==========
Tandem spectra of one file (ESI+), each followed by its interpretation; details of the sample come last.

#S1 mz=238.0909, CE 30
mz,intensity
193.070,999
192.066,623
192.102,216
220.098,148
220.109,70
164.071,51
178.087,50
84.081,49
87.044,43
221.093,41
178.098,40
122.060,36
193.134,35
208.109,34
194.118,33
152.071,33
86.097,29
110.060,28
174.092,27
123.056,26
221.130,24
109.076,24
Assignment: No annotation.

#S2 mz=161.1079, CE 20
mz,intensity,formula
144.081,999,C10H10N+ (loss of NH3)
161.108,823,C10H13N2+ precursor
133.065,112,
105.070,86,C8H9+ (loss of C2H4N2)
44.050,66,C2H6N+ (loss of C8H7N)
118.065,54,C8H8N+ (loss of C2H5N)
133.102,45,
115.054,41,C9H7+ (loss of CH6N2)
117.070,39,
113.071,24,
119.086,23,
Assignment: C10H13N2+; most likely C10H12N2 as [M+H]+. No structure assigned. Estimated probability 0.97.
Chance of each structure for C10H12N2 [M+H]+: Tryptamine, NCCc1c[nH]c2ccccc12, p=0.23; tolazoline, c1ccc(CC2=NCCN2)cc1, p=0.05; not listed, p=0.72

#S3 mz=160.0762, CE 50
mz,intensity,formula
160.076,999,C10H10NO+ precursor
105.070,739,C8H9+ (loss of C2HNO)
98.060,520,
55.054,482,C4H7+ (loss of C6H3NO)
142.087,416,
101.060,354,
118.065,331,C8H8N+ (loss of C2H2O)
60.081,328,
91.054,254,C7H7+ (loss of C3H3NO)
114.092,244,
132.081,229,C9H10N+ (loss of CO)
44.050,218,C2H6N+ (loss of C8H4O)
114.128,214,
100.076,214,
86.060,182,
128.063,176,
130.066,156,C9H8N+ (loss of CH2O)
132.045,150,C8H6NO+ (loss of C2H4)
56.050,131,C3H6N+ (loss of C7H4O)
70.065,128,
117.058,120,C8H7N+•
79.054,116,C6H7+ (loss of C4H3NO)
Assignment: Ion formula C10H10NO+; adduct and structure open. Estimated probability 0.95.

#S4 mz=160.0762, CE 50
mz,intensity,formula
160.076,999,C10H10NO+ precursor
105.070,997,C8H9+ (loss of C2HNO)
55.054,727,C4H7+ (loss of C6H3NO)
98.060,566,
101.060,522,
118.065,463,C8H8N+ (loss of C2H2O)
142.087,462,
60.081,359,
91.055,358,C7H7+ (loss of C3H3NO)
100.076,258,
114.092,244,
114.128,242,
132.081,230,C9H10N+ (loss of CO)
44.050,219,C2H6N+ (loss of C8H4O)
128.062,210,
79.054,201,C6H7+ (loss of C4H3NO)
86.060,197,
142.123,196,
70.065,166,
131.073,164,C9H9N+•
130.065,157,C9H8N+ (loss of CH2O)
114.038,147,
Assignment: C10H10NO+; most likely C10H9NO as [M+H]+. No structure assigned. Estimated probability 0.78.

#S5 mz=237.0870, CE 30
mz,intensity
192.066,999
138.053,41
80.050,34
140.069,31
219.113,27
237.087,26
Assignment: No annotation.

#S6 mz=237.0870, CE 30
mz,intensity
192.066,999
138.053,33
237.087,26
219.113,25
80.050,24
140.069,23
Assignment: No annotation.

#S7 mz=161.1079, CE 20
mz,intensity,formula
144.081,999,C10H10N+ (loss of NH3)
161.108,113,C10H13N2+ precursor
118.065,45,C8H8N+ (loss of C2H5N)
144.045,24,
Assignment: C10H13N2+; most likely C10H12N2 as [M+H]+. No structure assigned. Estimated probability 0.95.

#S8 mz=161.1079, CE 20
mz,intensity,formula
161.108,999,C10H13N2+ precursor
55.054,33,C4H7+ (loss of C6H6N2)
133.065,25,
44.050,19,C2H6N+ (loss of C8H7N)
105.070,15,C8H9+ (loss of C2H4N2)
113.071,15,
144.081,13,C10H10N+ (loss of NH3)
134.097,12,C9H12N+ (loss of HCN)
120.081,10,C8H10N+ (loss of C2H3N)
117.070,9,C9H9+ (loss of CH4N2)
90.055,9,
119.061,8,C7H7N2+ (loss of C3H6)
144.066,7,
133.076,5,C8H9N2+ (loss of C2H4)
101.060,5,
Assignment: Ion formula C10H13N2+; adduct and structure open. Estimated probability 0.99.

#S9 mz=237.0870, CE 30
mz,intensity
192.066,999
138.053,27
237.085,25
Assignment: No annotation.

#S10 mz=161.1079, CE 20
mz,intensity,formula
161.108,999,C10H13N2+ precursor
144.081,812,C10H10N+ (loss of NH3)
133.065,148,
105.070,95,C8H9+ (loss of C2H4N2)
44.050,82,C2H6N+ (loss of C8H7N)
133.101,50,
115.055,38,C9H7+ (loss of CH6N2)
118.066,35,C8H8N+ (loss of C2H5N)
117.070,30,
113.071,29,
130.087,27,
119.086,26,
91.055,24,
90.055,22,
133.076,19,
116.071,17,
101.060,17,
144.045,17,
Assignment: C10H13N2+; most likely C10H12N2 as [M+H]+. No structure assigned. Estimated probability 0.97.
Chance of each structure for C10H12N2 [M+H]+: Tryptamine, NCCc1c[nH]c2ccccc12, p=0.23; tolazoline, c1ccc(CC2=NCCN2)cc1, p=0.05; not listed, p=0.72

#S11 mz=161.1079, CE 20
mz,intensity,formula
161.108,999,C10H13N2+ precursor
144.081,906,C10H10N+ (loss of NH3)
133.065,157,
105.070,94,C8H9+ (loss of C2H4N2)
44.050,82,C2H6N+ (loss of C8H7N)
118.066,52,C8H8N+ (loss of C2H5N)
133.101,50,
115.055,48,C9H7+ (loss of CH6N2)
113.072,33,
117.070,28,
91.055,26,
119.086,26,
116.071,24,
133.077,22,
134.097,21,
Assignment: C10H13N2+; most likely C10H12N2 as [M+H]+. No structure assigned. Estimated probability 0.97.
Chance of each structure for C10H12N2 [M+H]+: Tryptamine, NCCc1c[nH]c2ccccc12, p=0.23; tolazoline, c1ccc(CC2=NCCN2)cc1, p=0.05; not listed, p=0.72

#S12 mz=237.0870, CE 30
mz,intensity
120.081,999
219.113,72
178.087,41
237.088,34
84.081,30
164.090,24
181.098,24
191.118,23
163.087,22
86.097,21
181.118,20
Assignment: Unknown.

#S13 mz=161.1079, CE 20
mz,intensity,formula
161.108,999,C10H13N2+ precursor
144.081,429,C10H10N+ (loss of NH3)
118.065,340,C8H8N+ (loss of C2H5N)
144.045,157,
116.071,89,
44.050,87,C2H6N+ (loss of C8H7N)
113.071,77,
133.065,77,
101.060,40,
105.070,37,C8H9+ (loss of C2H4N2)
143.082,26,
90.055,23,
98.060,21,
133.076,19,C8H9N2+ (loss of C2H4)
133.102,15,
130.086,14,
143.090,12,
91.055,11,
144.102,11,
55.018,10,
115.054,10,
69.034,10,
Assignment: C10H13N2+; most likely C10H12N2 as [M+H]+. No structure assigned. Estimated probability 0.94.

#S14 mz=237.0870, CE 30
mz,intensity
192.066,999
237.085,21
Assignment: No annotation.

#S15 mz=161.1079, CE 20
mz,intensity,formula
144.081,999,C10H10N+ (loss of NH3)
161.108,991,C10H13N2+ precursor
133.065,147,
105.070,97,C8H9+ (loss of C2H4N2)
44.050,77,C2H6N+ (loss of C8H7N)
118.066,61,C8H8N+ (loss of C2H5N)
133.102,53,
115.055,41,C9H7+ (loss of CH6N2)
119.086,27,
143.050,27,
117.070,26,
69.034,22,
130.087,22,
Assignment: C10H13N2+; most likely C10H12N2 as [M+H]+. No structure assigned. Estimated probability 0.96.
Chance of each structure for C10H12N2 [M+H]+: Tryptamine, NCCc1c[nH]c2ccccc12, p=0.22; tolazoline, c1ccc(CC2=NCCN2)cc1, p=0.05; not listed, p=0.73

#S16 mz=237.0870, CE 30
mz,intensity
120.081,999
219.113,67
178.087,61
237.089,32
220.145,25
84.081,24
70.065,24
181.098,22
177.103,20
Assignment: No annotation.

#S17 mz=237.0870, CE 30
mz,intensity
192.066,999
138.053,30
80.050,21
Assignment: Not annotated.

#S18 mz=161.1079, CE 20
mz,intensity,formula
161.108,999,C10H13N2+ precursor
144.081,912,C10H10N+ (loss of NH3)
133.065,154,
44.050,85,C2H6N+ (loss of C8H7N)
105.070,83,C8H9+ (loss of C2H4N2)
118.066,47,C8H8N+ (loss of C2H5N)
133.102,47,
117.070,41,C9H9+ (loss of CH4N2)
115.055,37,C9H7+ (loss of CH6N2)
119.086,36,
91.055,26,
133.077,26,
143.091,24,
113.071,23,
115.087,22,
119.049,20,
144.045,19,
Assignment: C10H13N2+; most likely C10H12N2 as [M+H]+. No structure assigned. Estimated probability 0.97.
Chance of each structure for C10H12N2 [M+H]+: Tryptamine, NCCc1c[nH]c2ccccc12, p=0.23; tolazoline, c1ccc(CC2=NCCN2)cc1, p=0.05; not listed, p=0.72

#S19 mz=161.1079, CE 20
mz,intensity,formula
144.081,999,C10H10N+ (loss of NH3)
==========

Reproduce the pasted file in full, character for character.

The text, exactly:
Tandem spectra of one file (ESI+), each followed by its interpretation; details of the sample come last.

#S1 mz=238.0909, CE 30
mz,intensity
193.070,999
192.066,623
192.102,216
220.098,148
220.109,70
164.071,51
178.087,50
84.081,49
87.044,43
221.093,41
178.098,40
122.060,36
193.134,35
208.109,34
194.118,33
152.071,33
86.097,29
110.060,28
174.092,27
123.056,26
221.130,24
109.076,24
Assignment: No annotation.

#S2 mz=161.1079, CE 20
mz,intensity,formula
144.081,999,C10H10N+ (loss of NH3)
161.108,823,C10H13N2+ precursor
133.065,112,
105.070,86,C8H9+ (loss of C2H4N2)
44.050,66,C2H6N+ (loss of C8H7N)
118.065,54,C8H8N+ (loss of C2H5N)
133.102,45,
115.054,41,C9H7+ (loss of CH6N2)
117.070,39,
113.071,24,
119.086,23,
Assignment: C10H13N2+; most likely C10H12N2 as [M+H]+. No structure assigned. Estimated probability 0.97.
Chance of each structure for C10H12N2 [M+H]+: Tryptamine, NCCc1c[nH]c2ccccc12, p=0.23; tolazoline, c1ccc(CC2=NCCN2)cc1, p=0.05; not listed, p=0.72

#S3 mz=160.0762, CE 50
mz,intensity,formula
160.076,999,C10H10NO+ precursor
105.070,739,C8H9+ (loss of C2HNO)
98.060,520,
55.054,482,C4H7+ (loss of C6H3NO)
142.087,416,
101.060,354,
118.065,331,C8H8N+ (loss of C2H2O)
60.081,328,
91.054,254,C7H7+ (loss of C3H3NO)
114.092,244,
132.081,229,C9H10N+ (loss of CO)
44.050,218,C2H6N+ (loss of C8H4O)
114.128,214,
100.076,214,
86.060,182,
128.063,176,
130.066,156,C9H8N+ (loss of CH2O)
132.045,150,C8H6NO+ (loss of C2H4)
56.050,131,C3H6N+ (loss of C7H4O)
70.065,128,
117.058,120,C8H7N+•
79.054,116,C6H7+ (loss of C4H3NO)
Assignment: Ion formula C10H10NO+; adduct and structure open. Estimated probability 0.95.

#S4 mz=160.0762, CE 50
mz,intensity,formula
160.076,999,C10H10NO+ precursor
105.070,997,C8H9+ (loss of C2HNO)
55.054,727,C4H7+ (loss of C6H3NO)
98.060,566,
101.060,522,
118.065,463,C8H8N+ (loss of C2H2O)
142.087,462,
60.081,359,
91.055,358,C7H7+ (loss of C3H3NO)
100.076,258,
114.092,244,
114.128,242,
132.081,230,C9H10N+ (loss of CO)
44.050,219,C2H6N+ (loss of C8H4O)
128.062,210,
79.054,201,C6H7+ (loss of C4H3NO)
86.060,197,
142.123,196,
70.065,166,
131.073,164,C9H9N+•
130.065,157,C9H8N+ (loss of CH2O)
114.038,147,
Assignment: C10H10NO+; most likely C10H9NO as [M+H]+. No structure assigned. Estimated probability 0.78.

#S5 mz=237.0870, CE 30
mz,intensity
192.066,999
138.053,41
80.050,34
140.069,31
219.113,27
237.087,26
Assignment: No annotation.

#S6 mz=237.0870, CE 30
mz,intensity
192.066,999
138.053,33
237.087,26
219.113,25
80.050,24
140.069,23
Assignment: No annotation.

#S7 mz=161.1079, CE 20
mz,intensity,formula
144.081,999,C10H10N+ (loss of NH3)
161.108,113,C10H13N2+ precursor
118.065,45,C8H8N+ (loss of C2H5N)
144.045,24,
Assignment: C10H13N2+; most likely C10H12N2 as [M+H]+. No structure assigned. Estimated probability 0.95.

#S8 mz=161.1079, CE 20
mz,intensity,formula
161.108,999,C10H13N2+ precursor
55.054,33,C4H7+ (loss of C6H6N2)
133.065,25,
44.050,19,C2H6N+ (loss of C8H7N)
105.070,15,C8H9+ (loss of C2H4N2)
113.071,15,
144.081,13,C10H10N+ (loss of NH3)
134.097,12,C9H12N+ (loss of HCN)
120.081,10,C8H10N+ (loss of C2H3N)
117.070,9,C9H9+ (loss of CH4N2)
90.055,9,
119.061,8,C7H7N2+ (loss of C3H6)
144.066,7,
133.076,5,C8H9N2+ (loss of C2H4)
101.060,5,
Assignment: Ion formula C10H13N2+; adduct and structure open. Estimated probability 0.99.

#S9 mz=237.0870, CE 30
mz,intensity
192.066,999
138.053,27
237.085,25
Assignment: No annotation.

#S10 mz=161.1079, CE 20
mz,intensity,formula
161.108,999,C10H13N2+ precursor
144.081,812,C10H10N+ (loss of NH3)
133.065,148,
105.070,95,C8H9+ (loss of C2H4N2)
44.050,82,C2H6N+ (loss of C8H7N)
133.101,50,
115.055,38,C9H7+ (loss of CH6N2)
118.066,35,C8H8N+ (loss of C2H5N)
117.070,30,
113.071,29,
130.087,27,
119.086,26,
91.055,24,
90.055,22,
133.076,19,
116.071,17,
101.060,17,
144.045,17,
Assignment: C10H13N2+; most likely C10H12N2 as [M+H]+. No structure assigned. Estimated probability 0.97.
Chance of each structure for C10H12N2 [M+H]+: Tryptamine, NCCc1c[nH]c2ccccc12, p=0.23; tolazoline, c1ccc(CC2=NCCN2)cc1, p=0.05; not listed, p=0.72

#S11 mz=161.1079, CE 20
mz,intensity,formula
161.108,999,C10H13N2+ precursor
144.081,906,C10H10N+ (loss of NH3)
133.065,157,
105.070,94,C8H9+ (loss of C2H4N2)
44.050,82,C2H6N+ (loss of C8H7N)
118.066,52,C8H8N+ (loss of C2H5N)
133.101,50,
115.055,48,C9H7+ (loss of CH6N2)
113.072,33,
117.070,28,
91.055,26,
119.086,26,
116.071,24,
133.077,22,
134.097,21,
Assignment: C10H13N2+; most likely C10H12N2 as [M+H]+. No structure assigned. Estimated probability 0.97.
Chance of each structure for C10H12N2 [M+H]+: Tryptamine, NCCc1c[nH]c2ccccc12, p=0.23; tolazoline, c1ccc(CC2=NCCN2)cc1, p=0.05; not listed, p=0.72

#S12 mz=237.0870, CE 30
mz,intensity
120.081,999
219.113,72
178.087,41
237.088,34
84.081,30
164.090,24
181.098,24
191.118,23
163.087,22
86.097,21
181.118,20
Assignment: Unknown.

#S13 mz=161.1079, CE 20
mz,intensity,formula
161.108,999,C10H13N2+ precursor
144.081,429,C10H10N+ (loss of NH3)
118.065,340,C8H8N+ (loss of C2H5N)
144.045,157,
116.071,89,
44.050,87,C2H6N+ (loss of C8H7N)
113.071,77,
133.065,77,
101.060,40,
105.070,37,C8H9+ (loss of C2H4N2)
143.082,26,
90.055,23,
98.060,21,
133.076,19,C8H9N2+ (loss of C2H4)
133.102,15,
130.086,14,
143.090,12,
91.055,11,
144.102,11,
55.018,10,
115.054,10,
69.034,10,
Assignment: C10H13N2+; most likely C10H12N2 as [M+H]+. No structure assigned. Estimated probability 0.94.

#S14 mz=237.0870, CE 30
mz,intensity
192.066,999
237.085,21
Assignment: No annotation.

#S15 mz=161.1079, CE 20
mz,intensity,formula
144.081,999,C10H10N+ (loss of NH3)
161.108,991,C10H13N2+ precursor
133.065,147,
105.070,97,C8H9+ (loss of C2H4N2)
44.050,77,C2H6N+ (loss of C8H7N)
118.066,61,C8H8N+ (loss of C2H5N)
133.102,53,
115.055,41,C9H7+ (loss of CH6N2)
119.086,27,
143.050,27,
117.070,26,
69.034,22,
130.087,22,
Assignment: C10H13N2+; most likely C10H12N2 as [M+H]+. No structure assigned. Estimated probability 0.96.
Chance of each structure for C10H12N2 [M+H]+: Tryptamine, NCCc1c[nH]c2ccccc12, p=0.22; tolazoline, c1ccc(CC2=NCCN2)cc1, p=0.05; not listed, p=0.73

#S16 mz=237.0870, CE 30
mz,intensity
120.081,999
219.113,67
178.087,61
237.089,32
220.145,25
84.081,24
70.065,24
181.098,22
177.103,20
Assignment: No annotation.

#S17 mz=237.0870, CE 30
mz,intensity
192.066,999
138.053,30
80.050,21
Assignment: Not annotated.

#S18 mz=161.1079, CE 20
mz,intensity,formula
161.108,999,C10H13N2+ precursor
144.081,912,C10H10N+ (loss of NH3)
133.065,154,
44.050,85,C2H6N+ (loss of C8H7N)
105.070,83,C8H9+ (loss of C2H4N2)
118.066,47,C8H8N+ (loss of C2H5N)
133.102,47,
117.070,41,C9H9+ (loss of CH4N2)
115.055,37,C9H7+ (loss of CH6N2)
119.086,36,
91.055,26,
133.077,26,
143.091,24,
113.071,23,
115.087,22,
119.049,20,
144.045,19,
Assignment: C10H13N2+; most likely C10H12N2 as [M+H]+. No structure assigned. Estimated probability 0.97.
Chance of each structure for C10H12N2 [M+H]+: Tryptamine, NCCc1c[nH]c2ccccc12, p=0.23; tolazoline, c1ccc(CC2=NCCN2)cc1, p=0.05; not listed, p=0.72

#S19 mz=161.1079, CE 20
mz,intensity,formula
144.081,999,C10H10N+ (loss of NH3)